Get Equipped Mailbag: Sergio Garcia's contract, worn out irons and new trends in fairway woods

Sergio Garcia Erich Schlegel-USA TODAY Sports

Get Equipped Mailbag: Sergio Garcia's contract, worn out irons and new trends in fairway woods

Equipment

Get Equipped Mailbag: Sergio Garcia's contract, worn out irons and new trends in fairway woods

You’ve got questions, and Golfweek’s equipment guru, David Dusek, has the answers, so welcome back to the Get Equipped Mailbag. Feel free to send David any questions about the latest clubs, shafts and golf balls. He also can give you the inside scoop on what the pros are playing and why. The easiest way to submit a question is to ask on Twitter at @Golfweek_Dusek or on the Golfweek Equipment’s Facebook page.

So without further delay, here are this week’s questions.

Pat,

TaylorMade announced three weeks ago that the company and Sergio Garcia mutually agreed to terminate Garcia’s endorsement contract and part ways, making the 2017 Masters winner a free agent. Adidas said his deal to wear the German company’s apparel and footwear has not changed and he will continue wearing Adidas clothes and shoes.

Garcia said in a press conference before the European Tour’s Italian Open that he is going to continue using his TaylorMade gear for a while, but he is looking forward to testing new gear during the offseason.

Sergio Garcia's TaylorMade Milled Grind wedges

Sergio Garcia’s TaylorMade Milled Grind wedges (David Dusek/Golfweek)

It’s almost impossible to imagine that Garcia, who won Sunday at the European Tour’s Andalucia Valderrama Masters using his TaylorMade equipment, would walk away from endorsement money and gear with which he’s won if he did not already have a deal waiting for him.

Callaway seems like the obvious place for Garcia to land because he has already tried a Toulon Design putter (a brand Callaway owns) and a Callaway wedge in competition.

While the PGA Tour season now starts in October each year, most endorsement deals begin Jan. 1 and finish Dec. 31. Garcia is a free agent, so he could sign a deal and start with a new company any time he likes, but signing in January would provide more impact for a company that wants to maximize exposure and buzz. It’s possible an announcement regarding Garcia could come soon, but don’t be surprised if we hear El Nino has inked an endorsement deal when we turn the page on 2017 and start a new year.

. . .

Mark,

The answer to that question depends on how often you play and how your game has changed since you purchased your old irons.

On the PGA Tour, players tend to go through a set of irons in a season, because they practice and play at least four or five days a week. But their irons do not tend to wear out evenly. Like recreational players, guys on Tour tend to practice with the same clubs on the range, so it’s not uncommon for them to wear out a 6-iron or a 7-iron much faster than a 4-iron. They also hit more mid- and short-iron shots than long irons in a typical round, which over the course of a season can contribute to groove deterioration and uneven wear.

Daniel Berger's Callaway equipment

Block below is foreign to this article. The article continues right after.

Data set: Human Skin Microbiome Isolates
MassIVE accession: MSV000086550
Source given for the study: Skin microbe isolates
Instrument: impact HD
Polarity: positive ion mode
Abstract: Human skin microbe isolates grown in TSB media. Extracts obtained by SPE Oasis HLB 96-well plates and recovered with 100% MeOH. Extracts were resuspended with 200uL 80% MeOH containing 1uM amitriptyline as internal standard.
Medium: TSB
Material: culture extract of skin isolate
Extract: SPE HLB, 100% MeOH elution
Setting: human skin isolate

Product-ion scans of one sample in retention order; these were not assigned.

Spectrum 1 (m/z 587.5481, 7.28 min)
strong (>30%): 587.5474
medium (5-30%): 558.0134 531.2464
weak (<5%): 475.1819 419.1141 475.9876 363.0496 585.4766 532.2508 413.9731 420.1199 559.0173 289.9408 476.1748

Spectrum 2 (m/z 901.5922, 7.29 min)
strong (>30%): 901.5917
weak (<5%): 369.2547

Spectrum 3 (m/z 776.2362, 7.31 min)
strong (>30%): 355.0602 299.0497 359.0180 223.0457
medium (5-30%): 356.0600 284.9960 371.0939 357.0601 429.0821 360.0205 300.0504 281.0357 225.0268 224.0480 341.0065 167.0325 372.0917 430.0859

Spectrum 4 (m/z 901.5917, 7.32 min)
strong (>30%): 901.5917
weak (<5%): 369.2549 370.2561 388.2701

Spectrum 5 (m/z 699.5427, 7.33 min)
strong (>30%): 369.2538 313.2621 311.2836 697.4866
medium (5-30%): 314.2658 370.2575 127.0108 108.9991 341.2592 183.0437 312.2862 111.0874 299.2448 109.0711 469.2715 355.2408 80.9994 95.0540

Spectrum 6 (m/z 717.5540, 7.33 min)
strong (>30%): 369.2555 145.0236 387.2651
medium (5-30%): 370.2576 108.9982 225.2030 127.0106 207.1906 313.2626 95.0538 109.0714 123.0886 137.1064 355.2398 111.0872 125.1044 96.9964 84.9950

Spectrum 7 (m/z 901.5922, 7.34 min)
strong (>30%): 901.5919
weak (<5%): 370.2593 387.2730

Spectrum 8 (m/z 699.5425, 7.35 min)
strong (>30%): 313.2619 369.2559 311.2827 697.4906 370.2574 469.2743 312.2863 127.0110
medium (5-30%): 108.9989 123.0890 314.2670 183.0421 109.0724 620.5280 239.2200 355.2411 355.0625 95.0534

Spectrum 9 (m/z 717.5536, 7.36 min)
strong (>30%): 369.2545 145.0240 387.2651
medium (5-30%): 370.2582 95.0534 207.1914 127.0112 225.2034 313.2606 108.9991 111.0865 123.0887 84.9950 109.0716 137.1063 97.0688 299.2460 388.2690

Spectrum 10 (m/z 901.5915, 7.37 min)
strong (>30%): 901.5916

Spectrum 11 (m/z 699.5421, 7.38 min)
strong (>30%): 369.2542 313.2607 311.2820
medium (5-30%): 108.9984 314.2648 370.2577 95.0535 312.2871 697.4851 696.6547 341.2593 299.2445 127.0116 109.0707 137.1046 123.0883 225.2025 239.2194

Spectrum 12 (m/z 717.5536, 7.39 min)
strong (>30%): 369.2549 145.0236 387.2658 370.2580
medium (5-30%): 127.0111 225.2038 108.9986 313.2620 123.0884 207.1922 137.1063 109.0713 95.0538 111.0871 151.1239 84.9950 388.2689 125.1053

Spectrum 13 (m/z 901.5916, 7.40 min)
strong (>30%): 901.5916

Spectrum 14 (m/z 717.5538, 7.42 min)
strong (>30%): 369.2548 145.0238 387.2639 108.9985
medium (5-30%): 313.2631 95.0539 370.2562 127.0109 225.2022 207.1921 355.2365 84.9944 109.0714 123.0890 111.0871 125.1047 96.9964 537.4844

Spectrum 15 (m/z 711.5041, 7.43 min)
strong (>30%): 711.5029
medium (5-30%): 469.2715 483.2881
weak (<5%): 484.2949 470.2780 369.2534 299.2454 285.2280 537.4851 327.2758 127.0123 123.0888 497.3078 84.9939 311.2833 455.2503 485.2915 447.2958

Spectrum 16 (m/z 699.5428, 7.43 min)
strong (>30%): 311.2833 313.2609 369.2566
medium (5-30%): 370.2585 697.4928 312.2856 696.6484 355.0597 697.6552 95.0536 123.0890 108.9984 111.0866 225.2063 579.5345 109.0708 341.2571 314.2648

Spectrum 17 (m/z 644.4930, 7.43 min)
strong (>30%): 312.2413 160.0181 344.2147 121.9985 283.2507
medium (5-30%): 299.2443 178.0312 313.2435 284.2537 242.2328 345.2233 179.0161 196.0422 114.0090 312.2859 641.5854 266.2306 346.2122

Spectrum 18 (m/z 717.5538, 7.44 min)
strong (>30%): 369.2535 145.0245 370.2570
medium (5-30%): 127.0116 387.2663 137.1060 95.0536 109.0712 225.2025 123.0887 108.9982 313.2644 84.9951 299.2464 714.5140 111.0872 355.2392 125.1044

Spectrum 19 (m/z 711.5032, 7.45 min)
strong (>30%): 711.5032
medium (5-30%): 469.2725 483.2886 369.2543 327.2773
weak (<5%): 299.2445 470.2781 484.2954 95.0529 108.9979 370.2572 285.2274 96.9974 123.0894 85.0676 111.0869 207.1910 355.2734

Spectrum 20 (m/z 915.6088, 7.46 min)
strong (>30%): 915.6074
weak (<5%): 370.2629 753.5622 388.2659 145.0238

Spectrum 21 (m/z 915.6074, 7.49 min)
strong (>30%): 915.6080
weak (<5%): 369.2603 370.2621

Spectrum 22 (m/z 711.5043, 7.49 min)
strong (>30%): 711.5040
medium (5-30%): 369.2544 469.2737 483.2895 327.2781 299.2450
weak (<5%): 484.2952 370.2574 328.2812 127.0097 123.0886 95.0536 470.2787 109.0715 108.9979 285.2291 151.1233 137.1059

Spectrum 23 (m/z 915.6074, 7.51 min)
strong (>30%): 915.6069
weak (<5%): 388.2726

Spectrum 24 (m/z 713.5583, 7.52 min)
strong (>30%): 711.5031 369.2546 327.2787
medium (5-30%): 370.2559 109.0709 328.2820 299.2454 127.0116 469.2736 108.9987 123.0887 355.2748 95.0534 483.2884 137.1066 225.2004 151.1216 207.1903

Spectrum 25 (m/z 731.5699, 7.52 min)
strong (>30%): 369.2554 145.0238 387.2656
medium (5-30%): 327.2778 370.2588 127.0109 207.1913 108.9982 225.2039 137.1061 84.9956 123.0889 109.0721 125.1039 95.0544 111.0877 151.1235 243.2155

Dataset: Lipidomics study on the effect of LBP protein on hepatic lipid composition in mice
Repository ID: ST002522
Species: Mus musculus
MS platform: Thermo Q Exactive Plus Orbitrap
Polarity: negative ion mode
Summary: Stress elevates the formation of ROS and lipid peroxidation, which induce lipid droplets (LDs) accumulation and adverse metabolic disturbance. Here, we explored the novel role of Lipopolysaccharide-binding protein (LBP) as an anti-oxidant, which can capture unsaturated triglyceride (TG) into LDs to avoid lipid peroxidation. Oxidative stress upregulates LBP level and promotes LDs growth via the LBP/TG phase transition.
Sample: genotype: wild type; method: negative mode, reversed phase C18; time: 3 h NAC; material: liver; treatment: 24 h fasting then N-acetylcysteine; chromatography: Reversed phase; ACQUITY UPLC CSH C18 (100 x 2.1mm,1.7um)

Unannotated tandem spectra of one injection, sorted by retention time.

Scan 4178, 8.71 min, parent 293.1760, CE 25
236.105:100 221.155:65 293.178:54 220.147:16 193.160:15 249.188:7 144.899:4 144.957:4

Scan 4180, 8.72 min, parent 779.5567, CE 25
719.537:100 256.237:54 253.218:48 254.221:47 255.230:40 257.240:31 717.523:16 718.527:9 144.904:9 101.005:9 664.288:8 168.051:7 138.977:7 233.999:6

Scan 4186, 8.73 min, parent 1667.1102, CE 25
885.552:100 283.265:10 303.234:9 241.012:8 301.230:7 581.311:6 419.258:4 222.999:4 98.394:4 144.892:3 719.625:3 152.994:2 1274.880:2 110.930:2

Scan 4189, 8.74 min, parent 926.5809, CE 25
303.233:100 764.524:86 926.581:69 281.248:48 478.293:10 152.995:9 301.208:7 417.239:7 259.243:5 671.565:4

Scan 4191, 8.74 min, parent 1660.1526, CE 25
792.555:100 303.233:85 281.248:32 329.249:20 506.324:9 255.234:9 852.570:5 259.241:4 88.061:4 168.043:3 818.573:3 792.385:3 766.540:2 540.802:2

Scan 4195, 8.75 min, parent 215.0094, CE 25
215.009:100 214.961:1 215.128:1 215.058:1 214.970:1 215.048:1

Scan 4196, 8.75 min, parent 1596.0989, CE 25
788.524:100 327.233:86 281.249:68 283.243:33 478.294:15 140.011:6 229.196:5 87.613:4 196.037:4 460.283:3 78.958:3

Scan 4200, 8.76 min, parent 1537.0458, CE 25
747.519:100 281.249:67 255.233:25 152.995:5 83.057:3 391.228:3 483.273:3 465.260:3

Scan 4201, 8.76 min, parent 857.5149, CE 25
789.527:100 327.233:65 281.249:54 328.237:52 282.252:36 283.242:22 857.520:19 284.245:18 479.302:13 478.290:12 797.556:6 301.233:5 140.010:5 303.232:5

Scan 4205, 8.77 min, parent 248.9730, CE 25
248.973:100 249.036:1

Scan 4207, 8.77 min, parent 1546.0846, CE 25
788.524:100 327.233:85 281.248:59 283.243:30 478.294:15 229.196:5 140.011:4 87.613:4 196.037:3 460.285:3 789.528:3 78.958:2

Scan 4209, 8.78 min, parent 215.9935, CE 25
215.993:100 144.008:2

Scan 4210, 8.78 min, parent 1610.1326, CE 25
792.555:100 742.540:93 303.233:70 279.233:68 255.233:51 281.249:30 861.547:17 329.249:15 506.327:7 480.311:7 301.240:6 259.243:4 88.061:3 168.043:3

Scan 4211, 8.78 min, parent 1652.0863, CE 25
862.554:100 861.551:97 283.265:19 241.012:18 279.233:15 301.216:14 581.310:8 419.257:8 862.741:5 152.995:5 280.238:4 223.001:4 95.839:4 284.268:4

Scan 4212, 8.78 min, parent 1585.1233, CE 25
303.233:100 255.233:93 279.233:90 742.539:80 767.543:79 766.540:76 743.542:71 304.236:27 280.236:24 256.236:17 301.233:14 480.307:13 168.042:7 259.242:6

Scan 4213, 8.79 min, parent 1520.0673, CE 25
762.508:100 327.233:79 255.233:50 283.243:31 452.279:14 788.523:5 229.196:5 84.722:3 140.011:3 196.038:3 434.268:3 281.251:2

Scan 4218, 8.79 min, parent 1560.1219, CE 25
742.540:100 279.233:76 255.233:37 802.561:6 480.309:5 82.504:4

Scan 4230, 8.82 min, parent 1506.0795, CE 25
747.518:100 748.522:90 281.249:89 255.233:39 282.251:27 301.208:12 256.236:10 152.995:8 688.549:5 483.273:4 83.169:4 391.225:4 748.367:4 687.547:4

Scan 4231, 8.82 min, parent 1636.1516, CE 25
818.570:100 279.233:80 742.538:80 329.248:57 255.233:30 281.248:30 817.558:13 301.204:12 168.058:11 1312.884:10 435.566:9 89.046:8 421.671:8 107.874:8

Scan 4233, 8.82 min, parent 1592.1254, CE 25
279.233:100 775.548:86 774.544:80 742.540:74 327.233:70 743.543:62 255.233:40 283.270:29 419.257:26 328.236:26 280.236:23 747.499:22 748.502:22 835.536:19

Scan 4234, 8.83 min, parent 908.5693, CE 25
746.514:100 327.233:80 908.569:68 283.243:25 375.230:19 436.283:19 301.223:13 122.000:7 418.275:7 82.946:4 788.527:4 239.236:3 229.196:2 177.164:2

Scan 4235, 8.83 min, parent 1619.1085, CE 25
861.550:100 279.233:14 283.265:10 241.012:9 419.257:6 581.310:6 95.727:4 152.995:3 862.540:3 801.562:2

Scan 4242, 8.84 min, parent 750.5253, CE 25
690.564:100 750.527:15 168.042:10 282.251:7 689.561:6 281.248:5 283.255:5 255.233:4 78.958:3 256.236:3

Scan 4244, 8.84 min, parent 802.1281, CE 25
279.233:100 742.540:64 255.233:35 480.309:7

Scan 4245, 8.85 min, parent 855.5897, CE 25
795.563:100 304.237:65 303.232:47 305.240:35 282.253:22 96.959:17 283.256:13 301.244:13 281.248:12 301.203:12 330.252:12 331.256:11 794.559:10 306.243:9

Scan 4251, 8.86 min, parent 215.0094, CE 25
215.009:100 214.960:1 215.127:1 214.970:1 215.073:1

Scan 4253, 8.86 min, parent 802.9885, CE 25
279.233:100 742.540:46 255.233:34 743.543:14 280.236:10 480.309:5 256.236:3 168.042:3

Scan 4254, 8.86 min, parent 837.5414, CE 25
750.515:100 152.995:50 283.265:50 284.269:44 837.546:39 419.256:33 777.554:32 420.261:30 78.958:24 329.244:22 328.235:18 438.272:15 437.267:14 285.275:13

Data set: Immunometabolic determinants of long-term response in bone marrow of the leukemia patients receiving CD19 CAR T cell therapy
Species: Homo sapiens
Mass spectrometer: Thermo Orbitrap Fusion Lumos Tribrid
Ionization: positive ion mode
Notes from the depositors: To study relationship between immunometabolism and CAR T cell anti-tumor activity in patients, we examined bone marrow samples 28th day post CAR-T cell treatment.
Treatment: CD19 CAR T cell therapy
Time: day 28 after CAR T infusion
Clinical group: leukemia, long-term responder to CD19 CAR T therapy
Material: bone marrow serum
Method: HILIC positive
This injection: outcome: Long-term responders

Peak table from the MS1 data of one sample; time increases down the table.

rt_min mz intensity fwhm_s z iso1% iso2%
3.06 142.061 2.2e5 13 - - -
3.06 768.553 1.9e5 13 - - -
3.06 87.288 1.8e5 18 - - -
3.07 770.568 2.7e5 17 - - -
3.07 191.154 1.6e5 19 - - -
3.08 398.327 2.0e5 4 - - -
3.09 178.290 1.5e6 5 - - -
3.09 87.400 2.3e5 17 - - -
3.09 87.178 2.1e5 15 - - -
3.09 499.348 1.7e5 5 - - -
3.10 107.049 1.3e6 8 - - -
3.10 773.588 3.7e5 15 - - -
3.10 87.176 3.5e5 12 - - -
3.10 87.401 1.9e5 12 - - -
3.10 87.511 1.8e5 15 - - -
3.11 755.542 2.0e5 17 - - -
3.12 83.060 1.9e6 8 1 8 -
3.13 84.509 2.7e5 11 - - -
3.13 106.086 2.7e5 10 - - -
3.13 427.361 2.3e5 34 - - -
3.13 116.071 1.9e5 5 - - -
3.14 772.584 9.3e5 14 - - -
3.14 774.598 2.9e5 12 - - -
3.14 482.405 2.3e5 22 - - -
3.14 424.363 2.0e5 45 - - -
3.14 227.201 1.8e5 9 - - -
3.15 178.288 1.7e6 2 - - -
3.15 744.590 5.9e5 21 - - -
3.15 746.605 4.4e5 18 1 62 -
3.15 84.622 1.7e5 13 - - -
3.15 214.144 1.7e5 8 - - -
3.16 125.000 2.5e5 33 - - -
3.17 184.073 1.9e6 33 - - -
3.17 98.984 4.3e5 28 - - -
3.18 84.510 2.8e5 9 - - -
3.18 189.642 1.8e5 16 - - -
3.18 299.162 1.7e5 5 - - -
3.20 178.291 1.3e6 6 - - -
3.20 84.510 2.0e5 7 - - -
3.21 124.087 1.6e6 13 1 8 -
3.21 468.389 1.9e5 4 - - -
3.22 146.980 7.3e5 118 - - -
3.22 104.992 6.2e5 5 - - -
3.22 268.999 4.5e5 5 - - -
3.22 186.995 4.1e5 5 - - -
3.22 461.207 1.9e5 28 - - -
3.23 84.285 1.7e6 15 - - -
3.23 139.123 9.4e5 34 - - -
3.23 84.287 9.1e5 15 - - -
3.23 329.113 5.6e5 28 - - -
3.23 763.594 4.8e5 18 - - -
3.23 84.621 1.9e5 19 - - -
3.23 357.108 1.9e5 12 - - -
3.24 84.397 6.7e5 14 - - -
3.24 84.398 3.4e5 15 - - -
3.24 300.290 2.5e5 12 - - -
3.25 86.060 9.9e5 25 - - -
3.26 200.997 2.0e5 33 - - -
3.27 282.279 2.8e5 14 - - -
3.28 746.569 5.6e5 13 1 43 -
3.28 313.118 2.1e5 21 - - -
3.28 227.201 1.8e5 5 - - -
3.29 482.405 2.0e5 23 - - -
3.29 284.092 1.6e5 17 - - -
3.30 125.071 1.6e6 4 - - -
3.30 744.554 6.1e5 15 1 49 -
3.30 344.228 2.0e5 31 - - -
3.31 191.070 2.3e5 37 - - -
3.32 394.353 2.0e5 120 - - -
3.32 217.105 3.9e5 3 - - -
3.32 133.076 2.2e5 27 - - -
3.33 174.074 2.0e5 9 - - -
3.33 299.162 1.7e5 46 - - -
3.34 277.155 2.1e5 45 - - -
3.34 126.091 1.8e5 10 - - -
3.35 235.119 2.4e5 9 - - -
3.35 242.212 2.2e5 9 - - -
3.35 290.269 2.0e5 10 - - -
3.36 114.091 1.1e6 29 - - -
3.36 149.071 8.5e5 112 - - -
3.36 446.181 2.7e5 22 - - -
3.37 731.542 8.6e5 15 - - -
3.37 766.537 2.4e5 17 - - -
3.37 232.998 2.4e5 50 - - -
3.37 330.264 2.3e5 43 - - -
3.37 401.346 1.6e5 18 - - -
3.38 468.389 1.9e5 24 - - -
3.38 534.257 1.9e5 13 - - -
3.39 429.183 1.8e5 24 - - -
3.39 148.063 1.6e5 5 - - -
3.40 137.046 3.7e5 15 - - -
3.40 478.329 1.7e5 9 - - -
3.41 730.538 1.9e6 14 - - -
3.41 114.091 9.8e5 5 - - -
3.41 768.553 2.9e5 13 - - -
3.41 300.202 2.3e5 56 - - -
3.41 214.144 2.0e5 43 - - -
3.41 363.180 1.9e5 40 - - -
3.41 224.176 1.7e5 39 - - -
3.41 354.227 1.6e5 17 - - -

Pros such as Daniel Berger, who uses Callaway equipment, tend to swap out their old irons once a year. (David Dusek/Golfweek)

A recreational golfer who practices and plays once or twice a week should expect to get at least three or four years out of a set of irons, but if you play less often and don’t practice too much, your clubs could last longer.

At the same time, if your game and swing change over time, your irons may no longer be ideally suited to you. If your swing has slowed because you are less flexible, you might benefit from a new set of distance-enhancing irons. If your ballstriking has improved, your set of max-game-improvement irons may hinder your ability to shape shots.

If you are not sure if your older irons are a good fit for your swing anymore, ask a PGA of America professional or a reputable club-fitter to observe you hitting some shots and to inspect your gear for wear.

. . .

Erik,

The traditional loft for a 3-wood is about 15 degrees, so a 16.5-degree fairway wood can be considered a weak 3-wood or a strong 4-wood. The “HL” stands for high loft, and in this case it means a high-lofted 3-wood.

There are two reasons why 16.5-degree fairway woods have become popular. First, many of today’s fairway woods have faces that are as hot as a driver’s face, so even with the extra loft, many pros can hit a 16.5-degree fairway wood off the tee just as far as they used to hit a 15-degree fairway wood. The added loft is beneficial when they hit into greens on par 5s, because a 16.5-degree club should hit the ball higher and make the ball land softer than a 15-degree fairway wood.

Jason Day

Jason Day typically carries only one fairway wood, a 16.5-degree TaylorMade M1. (Ian Rutherford-USA TODAY Sports)

The second reason is that by splitting the difference between their 3-wood and 5-wood and opting for a single fairway wood, pros can add another club to their bag. That club is usually a fourth wedge or a driving iron the player knows he will use more often than a second fairway wood.

Yours truly adopted a system with one fairway wood at the start of this season, adjusting my 3-wood to 16.5 degrees and adding a fourth wedge. The shot-tracking system I use revealed that I never hit my 5-wood during the first three rounds I played in 2017, so adjusting my set composition made sense.

Send your equipment questions to David Dusek on Twitter at @Golfweek_Dusek or on Facebook.

Latest

More Golfweek
Home